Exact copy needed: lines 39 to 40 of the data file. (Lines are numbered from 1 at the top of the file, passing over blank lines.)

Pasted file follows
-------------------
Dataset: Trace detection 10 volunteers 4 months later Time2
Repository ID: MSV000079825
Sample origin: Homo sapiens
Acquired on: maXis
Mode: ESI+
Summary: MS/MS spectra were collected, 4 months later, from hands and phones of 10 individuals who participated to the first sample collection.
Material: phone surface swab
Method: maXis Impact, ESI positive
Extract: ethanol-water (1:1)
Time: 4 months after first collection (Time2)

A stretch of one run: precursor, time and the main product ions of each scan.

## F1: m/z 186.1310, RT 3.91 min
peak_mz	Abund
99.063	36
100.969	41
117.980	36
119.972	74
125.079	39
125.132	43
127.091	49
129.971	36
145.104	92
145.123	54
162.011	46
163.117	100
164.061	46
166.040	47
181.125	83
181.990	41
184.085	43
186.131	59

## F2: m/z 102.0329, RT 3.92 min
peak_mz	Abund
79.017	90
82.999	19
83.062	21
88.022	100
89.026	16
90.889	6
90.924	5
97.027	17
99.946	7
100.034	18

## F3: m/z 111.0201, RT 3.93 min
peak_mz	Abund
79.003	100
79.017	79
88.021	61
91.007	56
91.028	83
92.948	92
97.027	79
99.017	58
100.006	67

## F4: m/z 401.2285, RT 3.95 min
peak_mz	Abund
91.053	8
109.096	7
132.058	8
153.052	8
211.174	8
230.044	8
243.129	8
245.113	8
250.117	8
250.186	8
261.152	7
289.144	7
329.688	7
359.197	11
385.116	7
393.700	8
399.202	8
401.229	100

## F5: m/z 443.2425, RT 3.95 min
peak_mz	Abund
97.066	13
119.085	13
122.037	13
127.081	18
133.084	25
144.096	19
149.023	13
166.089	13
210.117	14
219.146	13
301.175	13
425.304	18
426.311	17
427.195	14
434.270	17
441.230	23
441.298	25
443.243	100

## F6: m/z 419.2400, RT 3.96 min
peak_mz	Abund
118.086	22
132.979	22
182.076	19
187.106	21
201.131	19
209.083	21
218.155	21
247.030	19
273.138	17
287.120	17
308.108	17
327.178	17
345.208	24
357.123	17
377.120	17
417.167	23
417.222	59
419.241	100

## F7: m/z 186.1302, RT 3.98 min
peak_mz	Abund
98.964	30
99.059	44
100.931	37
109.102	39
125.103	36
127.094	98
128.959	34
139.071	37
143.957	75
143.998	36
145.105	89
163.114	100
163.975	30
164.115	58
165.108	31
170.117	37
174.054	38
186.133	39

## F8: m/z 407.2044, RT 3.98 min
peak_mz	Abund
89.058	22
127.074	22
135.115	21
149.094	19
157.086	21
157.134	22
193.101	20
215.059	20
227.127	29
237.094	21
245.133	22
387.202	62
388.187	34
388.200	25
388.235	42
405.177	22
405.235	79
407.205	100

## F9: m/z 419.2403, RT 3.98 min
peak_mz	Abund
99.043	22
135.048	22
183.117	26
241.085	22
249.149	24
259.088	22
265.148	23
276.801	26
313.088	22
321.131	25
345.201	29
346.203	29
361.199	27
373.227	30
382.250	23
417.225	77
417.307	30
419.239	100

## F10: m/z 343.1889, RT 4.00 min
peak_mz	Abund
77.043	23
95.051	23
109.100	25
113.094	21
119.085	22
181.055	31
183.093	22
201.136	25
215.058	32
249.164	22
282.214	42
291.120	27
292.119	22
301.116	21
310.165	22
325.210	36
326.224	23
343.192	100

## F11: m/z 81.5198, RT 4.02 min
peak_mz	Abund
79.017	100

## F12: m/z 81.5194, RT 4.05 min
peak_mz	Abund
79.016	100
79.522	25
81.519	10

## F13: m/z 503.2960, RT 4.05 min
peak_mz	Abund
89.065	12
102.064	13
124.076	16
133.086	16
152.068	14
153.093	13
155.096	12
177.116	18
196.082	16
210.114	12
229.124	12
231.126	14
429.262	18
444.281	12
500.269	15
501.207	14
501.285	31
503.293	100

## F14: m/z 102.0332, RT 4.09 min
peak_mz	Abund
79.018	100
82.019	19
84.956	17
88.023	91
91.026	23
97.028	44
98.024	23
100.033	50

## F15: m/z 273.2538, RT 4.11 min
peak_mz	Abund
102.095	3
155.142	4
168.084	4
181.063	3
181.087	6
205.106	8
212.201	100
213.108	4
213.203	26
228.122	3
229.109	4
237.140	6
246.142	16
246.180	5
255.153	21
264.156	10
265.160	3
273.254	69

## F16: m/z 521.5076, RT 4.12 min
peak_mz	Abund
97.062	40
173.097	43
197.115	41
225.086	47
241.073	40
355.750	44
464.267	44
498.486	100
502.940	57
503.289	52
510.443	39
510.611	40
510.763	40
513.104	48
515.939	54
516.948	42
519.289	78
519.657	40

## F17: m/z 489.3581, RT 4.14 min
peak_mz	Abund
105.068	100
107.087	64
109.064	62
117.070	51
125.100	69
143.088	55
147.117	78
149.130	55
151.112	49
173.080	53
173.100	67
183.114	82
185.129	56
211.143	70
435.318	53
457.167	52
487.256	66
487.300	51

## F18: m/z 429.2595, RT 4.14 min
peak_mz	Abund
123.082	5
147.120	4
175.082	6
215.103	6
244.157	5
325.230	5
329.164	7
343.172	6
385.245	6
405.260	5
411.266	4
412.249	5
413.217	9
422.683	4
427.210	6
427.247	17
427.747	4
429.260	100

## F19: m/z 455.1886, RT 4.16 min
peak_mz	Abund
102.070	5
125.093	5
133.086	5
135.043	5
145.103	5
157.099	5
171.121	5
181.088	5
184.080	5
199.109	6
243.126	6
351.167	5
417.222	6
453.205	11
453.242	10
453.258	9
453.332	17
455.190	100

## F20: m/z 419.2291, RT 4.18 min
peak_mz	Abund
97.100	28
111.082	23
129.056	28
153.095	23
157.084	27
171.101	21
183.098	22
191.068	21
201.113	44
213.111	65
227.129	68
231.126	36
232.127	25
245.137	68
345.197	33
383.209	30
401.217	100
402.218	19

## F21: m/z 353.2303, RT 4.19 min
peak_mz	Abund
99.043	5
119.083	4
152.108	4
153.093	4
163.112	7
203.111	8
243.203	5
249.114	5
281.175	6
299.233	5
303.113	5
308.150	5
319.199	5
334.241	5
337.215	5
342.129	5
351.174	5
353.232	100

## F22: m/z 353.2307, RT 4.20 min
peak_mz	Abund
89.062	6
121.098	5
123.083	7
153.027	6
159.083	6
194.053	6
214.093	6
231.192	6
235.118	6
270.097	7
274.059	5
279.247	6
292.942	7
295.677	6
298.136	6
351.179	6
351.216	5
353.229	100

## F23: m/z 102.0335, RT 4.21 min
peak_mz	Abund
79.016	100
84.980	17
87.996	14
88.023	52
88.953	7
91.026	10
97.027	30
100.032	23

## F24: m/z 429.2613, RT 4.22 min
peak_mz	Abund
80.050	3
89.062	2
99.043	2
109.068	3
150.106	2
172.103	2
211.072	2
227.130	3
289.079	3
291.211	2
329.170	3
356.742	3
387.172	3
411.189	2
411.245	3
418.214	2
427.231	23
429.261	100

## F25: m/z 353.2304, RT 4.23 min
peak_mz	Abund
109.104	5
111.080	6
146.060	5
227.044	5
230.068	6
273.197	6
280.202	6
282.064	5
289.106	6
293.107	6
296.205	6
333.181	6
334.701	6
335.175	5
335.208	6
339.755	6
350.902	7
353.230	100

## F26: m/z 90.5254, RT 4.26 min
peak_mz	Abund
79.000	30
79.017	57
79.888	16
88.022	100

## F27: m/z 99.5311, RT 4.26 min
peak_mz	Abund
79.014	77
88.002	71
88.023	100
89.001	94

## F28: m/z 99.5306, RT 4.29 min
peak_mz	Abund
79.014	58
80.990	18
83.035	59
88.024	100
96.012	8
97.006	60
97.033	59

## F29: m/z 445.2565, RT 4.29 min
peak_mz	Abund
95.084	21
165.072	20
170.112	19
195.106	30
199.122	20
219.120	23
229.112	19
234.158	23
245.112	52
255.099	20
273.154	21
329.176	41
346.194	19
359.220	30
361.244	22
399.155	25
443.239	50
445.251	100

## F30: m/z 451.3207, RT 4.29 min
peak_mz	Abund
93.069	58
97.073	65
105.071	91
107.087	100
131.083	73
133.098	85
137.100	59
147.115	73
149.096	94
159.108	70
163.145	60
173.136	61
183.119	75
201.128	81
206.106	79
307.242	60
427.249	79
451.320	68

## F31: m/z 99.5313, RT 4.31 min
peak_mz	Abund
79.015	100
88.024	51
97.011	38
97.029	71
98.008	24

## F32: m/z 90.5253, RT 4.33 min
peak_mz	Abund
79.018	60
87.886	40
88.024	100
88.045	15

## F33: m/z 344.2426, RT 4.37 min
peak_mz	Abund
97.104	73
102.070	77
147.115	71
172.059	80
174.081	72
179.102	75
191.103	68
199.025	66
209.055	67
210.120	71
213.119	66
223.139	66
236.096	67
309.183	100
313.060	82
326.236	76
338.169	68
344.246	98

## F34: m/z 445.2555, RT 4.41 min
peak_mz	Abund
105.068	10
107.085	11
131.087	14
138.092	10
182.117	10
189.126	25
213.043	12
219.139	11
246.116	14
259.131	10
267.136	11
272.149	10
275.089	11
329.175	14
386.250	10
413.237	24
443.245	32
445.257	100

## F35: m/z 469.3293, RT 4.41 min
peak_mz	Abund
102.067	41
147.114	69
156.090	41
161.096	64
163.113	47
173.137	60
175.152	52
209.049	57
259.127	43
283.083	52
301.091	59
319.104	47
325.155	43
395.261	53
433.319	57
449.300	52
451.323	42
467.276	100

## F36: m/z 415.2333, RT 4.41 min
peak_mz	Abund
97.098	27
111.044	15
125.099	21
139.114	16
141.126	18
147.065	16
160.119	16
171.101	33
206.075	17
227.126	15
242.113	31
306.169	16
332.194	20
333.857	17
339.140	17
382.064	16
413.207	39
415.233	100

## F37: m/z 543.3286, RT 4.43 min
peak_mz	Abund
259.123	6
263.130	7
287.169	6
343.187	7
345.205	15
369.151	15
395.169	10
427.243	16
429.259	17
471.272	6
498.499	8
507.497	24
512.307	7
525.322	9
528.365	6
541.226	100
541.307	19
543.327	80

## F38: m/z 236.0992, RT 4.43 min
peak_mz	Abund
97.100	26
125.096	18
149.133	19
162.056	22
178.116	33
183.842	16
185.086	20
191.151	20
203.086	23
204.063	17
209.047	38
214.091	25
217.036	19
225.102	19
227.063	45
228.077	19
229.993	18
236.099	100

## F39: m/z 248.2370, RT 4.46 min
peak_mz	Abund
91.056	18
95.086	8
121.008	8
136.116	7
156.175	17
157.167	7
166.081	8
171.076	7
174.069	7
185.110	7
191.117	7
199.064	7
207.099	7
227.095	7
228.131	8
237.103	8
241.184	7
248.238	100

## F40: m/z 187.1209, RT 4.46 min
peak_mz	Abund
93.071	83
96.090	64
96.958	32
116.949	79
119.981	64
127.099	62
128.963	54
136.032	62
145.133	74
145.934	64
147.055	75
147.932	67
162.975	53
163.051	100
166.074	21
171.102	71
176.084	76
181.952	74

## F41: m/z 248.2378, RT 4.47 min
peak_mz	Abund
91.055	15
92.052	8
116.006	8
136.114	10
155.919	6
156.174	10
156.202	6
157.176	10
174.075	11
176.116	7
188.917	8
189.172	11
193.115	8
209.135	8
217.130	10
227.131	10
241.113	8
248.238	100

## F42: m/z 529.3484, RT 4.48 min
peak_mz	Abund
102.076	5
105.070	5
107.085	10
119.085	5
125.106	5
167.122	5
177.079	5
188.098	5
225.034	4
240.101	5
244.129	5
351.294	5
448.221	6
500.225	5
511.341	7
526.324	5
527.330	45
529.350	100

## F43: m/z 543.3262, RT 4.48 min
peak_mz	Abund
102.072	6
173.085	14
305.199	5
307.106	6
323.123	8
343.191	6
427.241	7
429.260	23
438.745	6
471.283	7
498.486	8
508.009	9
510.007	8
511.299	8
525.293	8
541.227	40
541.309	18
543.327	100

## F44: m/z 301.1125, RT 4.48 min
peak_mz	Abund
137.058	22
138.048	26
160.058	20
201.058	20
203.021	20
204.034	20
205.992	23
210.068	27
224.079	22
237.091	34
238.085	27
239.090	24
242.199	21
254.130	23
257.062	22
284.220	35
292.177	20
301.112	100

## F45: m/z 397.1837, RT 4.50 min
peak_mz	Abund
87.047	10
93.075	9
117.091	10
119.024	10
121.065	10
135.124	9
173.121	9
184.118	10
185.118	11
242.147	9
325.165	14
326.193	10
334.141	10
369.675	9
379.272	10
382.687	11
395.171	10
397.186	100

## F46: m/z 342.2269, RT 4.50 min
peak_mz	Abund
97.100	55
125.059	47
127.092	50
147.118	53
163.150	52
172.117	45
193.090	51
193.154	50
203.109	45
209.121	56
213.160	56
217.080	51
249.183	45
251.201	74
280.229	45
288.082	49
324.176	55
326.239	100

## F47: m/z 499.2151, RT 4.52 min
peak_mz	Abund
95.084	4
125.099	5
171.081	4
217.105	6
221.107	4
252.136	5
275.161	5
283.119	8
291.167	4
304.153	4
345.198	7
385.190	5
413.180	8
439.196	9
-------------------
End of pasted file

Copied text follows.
90.889	6
90.924	5